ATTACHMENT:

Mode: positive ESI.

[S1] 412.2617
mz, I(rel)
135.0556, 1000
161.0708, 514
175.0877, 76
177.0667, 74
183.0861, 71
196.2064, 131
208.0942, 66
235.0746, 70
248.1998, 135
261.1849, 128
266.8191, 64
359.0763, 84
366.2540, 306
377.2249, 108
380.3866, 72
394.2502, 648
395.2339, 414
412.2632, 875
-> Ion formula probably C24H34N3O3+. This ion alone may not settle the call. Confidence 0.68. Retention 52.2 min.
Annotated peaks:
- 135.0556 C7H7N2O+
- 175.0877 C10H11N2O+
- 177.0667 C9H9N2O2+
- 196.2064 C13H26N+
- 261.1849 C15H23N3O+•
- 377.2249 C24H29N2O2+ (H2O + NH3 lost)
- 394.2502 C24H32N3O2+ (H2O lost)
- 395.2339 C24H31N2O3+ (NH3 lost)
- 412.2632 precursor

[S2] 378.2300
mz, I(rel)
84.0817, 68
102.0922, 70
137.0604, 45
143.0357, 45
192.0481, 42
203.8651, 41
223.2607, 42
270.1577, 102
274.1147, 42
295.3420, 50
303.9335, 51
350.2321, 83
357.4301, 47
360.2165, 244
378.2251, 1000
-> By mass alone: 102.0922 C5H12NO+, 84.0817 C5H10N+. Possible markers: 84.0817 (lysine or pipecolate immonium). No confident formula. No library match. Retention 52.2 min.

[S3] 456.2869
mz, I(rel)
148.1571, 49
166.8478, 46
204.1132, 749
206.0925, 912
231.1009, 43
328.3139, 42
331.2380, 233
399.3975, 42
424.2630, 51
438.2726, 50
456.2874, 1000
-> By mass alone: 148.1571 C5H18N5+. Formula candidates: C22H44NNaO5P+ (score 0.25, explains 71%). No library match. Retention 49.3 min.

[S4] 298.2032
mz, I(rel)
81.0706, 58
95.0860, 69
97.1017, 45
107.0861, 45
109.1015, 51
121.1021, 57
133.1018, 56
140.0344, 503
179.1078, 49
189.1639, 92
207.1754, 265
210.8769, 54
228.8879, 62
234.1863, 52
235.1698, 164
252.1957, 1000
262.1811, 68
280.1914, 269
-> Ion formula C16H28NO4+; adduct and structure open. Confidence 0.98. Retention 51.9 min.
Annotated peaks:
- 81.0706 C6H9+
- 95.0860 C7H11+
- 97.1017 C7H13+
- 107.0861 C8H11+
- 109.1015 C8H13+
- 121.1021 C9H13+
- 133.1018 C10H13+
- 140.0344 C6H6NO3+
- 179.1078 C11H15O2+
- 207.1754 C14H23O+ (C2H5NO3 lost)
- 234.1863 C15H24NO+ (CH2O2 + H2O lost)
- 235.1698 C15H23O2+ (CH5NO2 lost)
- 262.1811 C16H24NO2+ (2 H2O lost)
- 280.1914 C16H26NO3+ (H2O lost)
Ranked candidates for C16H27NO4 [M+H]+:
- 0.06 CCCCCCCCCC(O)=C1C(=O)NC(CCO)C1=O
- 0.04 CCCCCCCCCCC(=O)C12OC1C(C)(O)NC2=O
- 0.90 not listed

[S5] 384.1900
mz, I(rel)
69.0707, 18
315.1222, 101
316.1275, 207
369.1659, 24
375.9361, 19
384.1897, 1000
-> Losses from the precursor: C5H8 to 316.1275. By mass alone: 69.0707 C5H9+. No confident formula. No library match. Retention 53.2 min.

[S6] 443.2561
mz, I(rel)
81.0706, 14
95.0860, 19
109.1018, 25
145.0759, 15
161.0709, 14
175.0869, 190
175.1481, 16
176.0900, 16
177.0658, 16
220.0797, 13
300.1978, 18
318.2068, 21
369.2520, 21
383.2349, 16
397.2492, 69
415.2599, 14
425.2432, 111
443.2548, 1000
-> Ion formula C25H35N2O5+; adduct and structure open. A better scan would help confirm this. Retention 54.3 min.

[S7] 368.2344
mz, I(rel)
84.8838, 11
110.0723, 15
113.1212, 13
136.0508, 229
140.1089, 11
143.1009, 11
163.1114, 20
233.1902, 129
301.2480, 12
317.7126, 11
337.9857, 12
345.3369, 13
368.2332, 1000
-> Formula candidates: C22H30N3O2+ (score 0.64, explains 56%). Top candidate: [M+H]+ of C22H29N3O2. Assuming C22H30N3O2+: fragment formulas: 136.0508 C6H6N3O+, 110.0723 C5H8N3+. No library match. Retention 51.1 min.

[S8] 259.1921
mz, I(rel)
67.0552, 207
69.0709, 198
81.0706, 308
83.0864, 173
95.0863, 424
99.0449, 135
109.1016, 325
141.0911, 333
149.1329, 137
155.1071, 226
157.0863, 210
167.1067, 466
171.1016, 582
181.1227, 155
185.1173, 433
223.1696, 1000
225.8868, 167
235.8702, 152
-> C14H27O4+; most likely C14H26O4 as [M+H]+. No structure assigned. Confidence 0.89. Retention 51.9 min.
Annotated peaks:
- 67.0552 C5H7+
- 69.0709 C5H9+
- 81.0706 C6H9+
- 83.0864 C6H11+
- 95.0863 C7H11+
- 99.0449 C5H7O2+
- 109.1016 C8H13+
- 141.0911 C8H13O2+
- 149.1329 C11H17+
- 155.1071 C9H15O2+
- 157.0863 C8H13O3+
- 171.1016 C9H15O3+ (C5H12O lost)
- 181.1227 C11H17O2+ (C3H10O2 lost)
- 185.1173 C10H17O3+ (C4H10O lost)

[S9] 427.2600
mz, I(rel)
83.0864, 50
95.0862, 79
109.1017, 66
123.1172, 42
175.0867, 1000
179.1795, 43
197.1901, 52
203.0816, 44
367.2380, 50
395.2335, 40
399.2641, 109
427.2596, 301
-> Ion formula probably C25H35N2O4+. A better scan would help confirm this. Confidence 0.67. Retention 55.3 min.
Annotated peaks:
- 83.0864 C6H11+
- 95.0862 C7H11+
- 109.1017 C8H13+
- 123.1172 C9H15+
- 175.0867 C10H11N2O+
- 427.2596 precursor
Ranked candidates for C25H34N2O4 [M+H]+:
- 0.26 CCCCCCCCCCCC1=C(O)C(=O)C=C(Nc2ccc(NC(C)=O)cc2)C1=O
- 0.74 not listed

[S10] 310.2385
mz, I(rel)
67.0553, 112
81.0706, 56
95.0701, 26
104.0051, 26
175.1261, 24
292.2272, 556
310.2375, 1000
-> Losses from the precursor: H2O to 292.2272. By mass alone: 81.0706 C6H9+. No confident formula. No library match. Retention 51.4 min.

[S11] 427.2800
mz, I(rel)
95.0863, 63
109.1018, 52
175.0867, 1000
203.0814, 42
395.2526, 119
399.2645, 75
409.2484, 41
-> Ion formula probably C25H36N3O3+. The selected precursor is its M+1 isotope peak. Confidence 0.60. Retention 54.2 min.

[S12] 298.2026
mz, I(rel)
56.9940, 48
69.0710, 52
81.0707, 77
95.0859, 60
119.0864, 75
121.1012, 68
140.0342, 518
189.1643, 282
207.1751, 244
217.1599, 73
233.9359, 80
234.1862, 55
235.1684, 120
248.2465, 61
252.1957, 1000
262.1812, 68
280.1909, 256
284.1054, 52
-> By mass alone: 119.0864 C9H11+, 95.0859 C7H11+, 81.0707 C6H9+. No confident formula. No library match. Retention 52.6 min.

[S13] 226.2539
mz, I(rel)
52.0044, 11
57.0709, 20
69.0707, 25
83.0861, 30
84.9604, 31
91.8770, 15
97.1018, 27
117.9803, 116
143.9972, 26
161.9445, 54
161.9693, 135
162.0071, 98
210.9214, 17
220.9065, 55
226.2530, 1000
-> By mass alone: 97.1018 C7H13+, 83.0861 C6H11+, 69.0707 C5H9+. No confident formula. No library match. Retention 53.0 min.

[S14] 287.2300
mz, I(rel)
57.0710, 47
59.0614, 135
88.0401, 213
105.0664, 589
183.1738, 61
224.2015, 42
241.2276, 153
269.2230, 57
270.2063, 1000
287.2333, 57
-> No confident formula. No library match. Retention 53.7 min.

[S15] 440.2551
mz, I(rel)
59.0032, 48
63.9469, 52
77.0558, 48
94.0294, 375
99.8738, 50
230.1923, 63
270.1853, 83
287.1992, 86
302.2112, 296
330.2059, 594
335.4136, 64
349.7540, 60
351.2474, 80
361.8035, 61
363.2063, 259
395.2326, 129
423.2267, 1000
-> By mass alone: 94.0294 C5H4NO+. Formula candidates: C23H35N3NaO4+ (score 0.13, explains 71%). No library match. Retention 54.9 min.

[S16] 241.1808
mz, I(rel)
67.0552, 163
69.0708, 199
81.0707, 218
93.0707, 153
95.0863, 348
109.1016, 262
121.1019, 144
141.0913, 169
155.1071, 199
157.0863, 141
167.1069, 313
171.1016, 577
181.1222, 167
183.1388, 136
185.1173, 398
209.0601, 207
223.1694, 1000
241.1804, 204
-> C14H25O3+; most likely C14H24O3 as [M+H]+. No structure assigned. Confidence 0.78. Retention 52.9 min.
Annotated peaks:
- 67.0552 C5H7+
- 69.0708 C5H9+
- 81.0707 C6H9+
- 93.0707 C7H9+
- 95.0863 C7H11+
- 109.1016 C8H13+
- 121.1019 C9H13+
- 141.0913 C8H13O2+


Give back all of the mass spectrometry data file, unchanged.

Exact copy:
Mode: positive ESI.

[S1] 412.2617
mz, I(rel)
135.0556, 1000
161.0708, 514
175.0877, 76
177.0667, 74
183.0861, 71
196.2064, 131
208.0942, 66
235.0746, 70
248.1998, 135
261.1849, 128
266.8191, 64
359.0763, 84
366.2540, 306
377.2249, 108
380.3866, 72
394.2502, 648
395.2339, 414
412.2632, 875
-> Ion formula probably C24H34N3O3+. This ion alone may not settle the call. Confidence 0.68. Retention 52.2 min.
Annotated peaks:
- 135.0556 C7H7N2O+
- 175.0877 C10H11N2O+
- 177.0667 C9H9N2O2+
- 196.2064 C13H26N+
- 261.1849 C15H23N3O+•
- 377.2249 C24H29N2O2+ (H2O + NH3 lost)
- 394.2502 C24H32N3O2+ (H2O lost)
- 395.2339 C24H31N2O3+ (NH3 lost)
- 412.2632 precursor

[S2] 378.2300
mz, I(rel)
84.0817, 68
102.0922, 70
137.0604, 45
143.0357, 45
192.0481, 42
203.8651, 41
223.2607, 42
270.1577, 102
274.1147, 42
295.3420, 50
303.9335, 51
350.2321, 83
357.4301, 47
360.2165, 244
378.2251, 1000
-> By mass alone: 102.0922 C5H12NO+, 84.0817 C5H10N+. Possible markers: 84.0817 (lysine or pipecolate immonium). No confident formula. No library match. Retention 52.2 min.

[S3] 456.2869
mz, I(rel)
148.1571, 49
166.8478, 46
204.1132, 749
206.0925, 912
231.1009, 43
328.3139, 42
331.2380, 233
399.3975, 42
424.2630, 51
438.2726, 50
456.2874, 1000
-> By mass alone: 148.1571 C5H18N5+. Formula candidates: C22H44NNaO5P+ (score 0.25, explains 71%). No library match. Retention 49.3 min.

[S4] 298.2032
mz, I(rel)
81.0706, 58
95.0860, 69
97.1017, 45
107.0861, 45
109.1015, 51
121.1021, 57
133.1018, 56
140.0344, 503
179.1078, 49
189.1639, 92
207.1754, 265
210.8769, 54
228.8879, 62
234.1863, 52
235.1698, 164
252.1957, 1000
262.1811, 68
280.1914, 269
-> Ion formula C16H28NO4+; adduct and structure open. Confidence 0.98. Retention 51.9 min.
Annotated peaks:
- 81.0706 C6H9+
- 95.0860 C7H11+
- 97.1017 C7H13+
- 107.0861 C8H11+
- 109.1015 C8H13+
- 121.1021 C9H13+
- 133.1018 C10H13+
- 140.0344 C6H6NO3+
- 179.1078 C11H15O2+
- 207.1754 C14H23O+ (C2H5NO3 lost)
- 234.1863 C15H24NO+ (CH2O2 + H2O lost)
- 235.1698 C15H23O2+ (CH5NO2 lost)
- 262.1811 C16H24NO2+ (2 H2O lost)
- 280.1914 C16H26NO3+ (H2O lost)
Ranked candidates for C16H27NO4 [M+H]+:
- 0.06 CCCCCCCCCC(O)=C1C(=O)NC(CCO)C1=O
- 0.04 CCCCCCCCCCC(=O)C12OC1C(C)(O)NC2=O
- 0.90 not listed

[S5] 384.1900
mz, I(rel)
69.0707, 18
315.1222, 101
316.1275, 207
369.1659, 24
375.9361, 19
384.1897, 1000
-> Losses from the precursor: C5H8 to 316.1275. By mass alone: 69.0707 C5H9+. No confident formula. No library match. Retention 53.2 min.

[S6] 443.2561
mz, I(rel)
81.0706, 14
95.0860, 19
109.1018, 25
145.0759, 15
161.0709, 14
175.0869, 190
175.1481, 16
176.0900, 16
177.0658, 16
220.0797, 13
300.1978, 18
318.2068, 21
369.2520, 21
383.2349, 16
397.2492, 69
415.2599, 14
425.2432, 111
443.2548, 1000
-> Ion formula C25H35N2O5+; adduct and structure open. A better scan would help confirm this. Retention 54.3 min.

[S7] 368.2344
mz, I(rel)
84.8838, 11
110.0723, 15
113.1212, 13
136.0508, 229
140.1089, 11
143.1009, 11
163.1114, 20
233.1902, 129
301.2480, 12
317.7126, 11
337.9857, 12
345.3369, 13
368.2332, 1000
-> Formula candidates: C22H30N3O2+ (score 0.64, explains 56%). Top candidate: [M+H]+ of C22H29N3O2. Assuming C22H30N3O2+: fragment formulas: 136.0508 C6H6N3O+, 110.0723 C5H8N3+. No library match. Retention 51.1 min.

[S8] 259.1921
mz, I(rel)
67.0552, 207
69.0709, 198
81.0706, 308
83.0864, 173
95.0863, 424
99.0449, 135
109.1016, 325
141.0911, 333
149.1329, 137
155.1071, 226
157.0863, 210
167.1067, 466
171.1016, 582
181.1227, 155
185.1173, 433
223.1696, 1000
225.8868, 167
235.8702, 152
-> C14H27O4+; most likely C14H26O4 as [M+H]+. No structure assigned. Confidence 0.89. Retention 51.9 min.
Annotated peaks:
- 67.0552 C5H7+
- 69.0709 C5H9+
- 81.0706 C6H9+
- 83.0864 C6H11+
- 95.0863 C7H11+
- 99.0449 C5H7O2+
- 109.1016 C8H13+
- 141.0911 C8H13O2+
- 149.1329 C11H17+
- 155.1071 C9H15O2+
- 157.0863 C8H13O3+
- 171.1016 C9H15O3+ (C5H12O lost)
- 181.1227 C11H17O2+ (C3H10O2 lost)
- 185.1173 C10H17O3+ (C4H10O lost)

[S9] 427.2600
mz, I(rel)
83.0864, 50
95.0862, 79
109.1017, 66
123.1172, 42
175.0867, 1000
179.1795, 43
197.1901, 52
203.0816, 44
367.2380, 50
395.2335, 40
399.2641, 109
427.2596, 301
-> Ion formula probably C25H35N2O4+. A better scan would help confirm this. Confidence 0.67. Retention 55.3 min.
Annotated peaks:
- 83.0864 C6H11+
- 95.0862 C7H11+
- 109.1017 C8H13+
- 123.1172 C9H15+
- 175.0867 C10H11N2O+
- 427.2596 precursor
Ranked candidates for C25H34N2O4 [M+H]+:
- 0.26 CCCCCCCCCCCC1=C(O)C(=O)C=C(Nc2ccc(NC(C)=O)cc2)C1=O
- 0.74 not listed

[S10] 310.2385
mz, I(rel)
67.0553, 112
81.0706, 56
95.0701, 26
104.0051, 26
175.1261, 24
292.2272, 556
310.2375, 1000
-> Losses from the precursor: H2O to 292.2272. By mass alone: 81.0706 C6H9+. No confident formula. No library match. Retention 51.4 min.

[S11] 427.2800
mz, I(rel)
95.0863, 63
109.1018, 52
175.0867, 1000
203.0814, 42
395.2526, 119
399.2645, 75
409.2484, 41
-> Ion formula probably C25H36N3O3+. The selected precursor is its M+1 isotope peak. Confidence 0.60. Retention 54.2 min.

[S12] 298.2026
mz, I(rel)
56.9940, 48
69.0710, 52
81.0707, 77
95.0859, 60
119.0864, 75
121.1012, 68
140.0342, 518
189.1643, 282
207.1751, 244
217.1599, 73
233.9359, 80
234.1862, 55
235.1684, 120
248.2465, 61
252.1957, 1000
262.1812, 68
280.1909, 256
284.1054, 52
-> By mass alone: 119.0864 C9H11+, 95.0859 C7H11+, 81.0707 C6H9+. No confident formula. No library match. Retention 52.6 min.

[S13] 226.2539
mz, I(rel)
52.0044, 11
57.0709, 20
69.0707, 25
83.0861, 30
84.9604, 31
91.8770, 15
97.1018, 27
117.9803, 116
143.9972, 26
161.9445, 54
161.9693, 135
162.0071, 98
210.9214, 17
220.9065, 55
226.2530, 1000
-> By mass alone: 97.1018 C7H13+, 83.0861 C6H11+, 69.0707 C5H9+. No confident formula. No library match. Retention 53.0 min.

[S14] 287.2300
mz, I(rel)
57.0710, 47
59.0614, 135
88.0401, 213
105.0664, 589
183.1738, 61
224.2015, 42
241.2276, 153
269.2230, 57
270.2063, 1000
287.2333, 57
-> No confident formula. No library match. Retention 53.7 min.

[S15] 440.2551
mz, I(rel)
59.0032, 48
63.9469, 52
77.0558, 48
94.0294, 375
99.8738, 50
230.1923, 63
270.1853, 83
287.1992, 86
302.2112, 296
330.2059, 594
335.4136, 64
349.7540, 60
351.2474, 80
361.8035, 61
363.2063, 259
395.2326, 129
423.2267, 1000
-> By mass alone: 94.0294 C5H4NO+. Formula candidates: C23H35N3NaO4+ (score 0.13, explains 71%). No library match. Retention 54.9 min.

[S16] 241.1808
mz, I(rel)
67.0552, 163
69.0708, 199
81.0707, 218
93.0707, 153
95.0863, 348
109.1016, 262
121.1019, 144
141.0913, 169
155.1071, 199
157.0863, 141
167.1069, 313
171.1016, 577
181.1222, 167
183.1388, 136
185.1173, 398
209.0601, 207
223.1694, 1000
241.1804, 204
-> C14H25O3+; most likely C14H24O3 as [M+H]+. No structure assigned. Confidence 0.78. Retention 52.9 min.
Annotated peaks:
- 67.0552 C5H7+
- 69.0708 C5H9+
- 81.0707 C6H9+
- 93.0707 C7H9+
- 95.0863 C7H11+
- 109.1016 C8H13+
- 121.1019 C9H13+
- 141.0913 C8H13O2+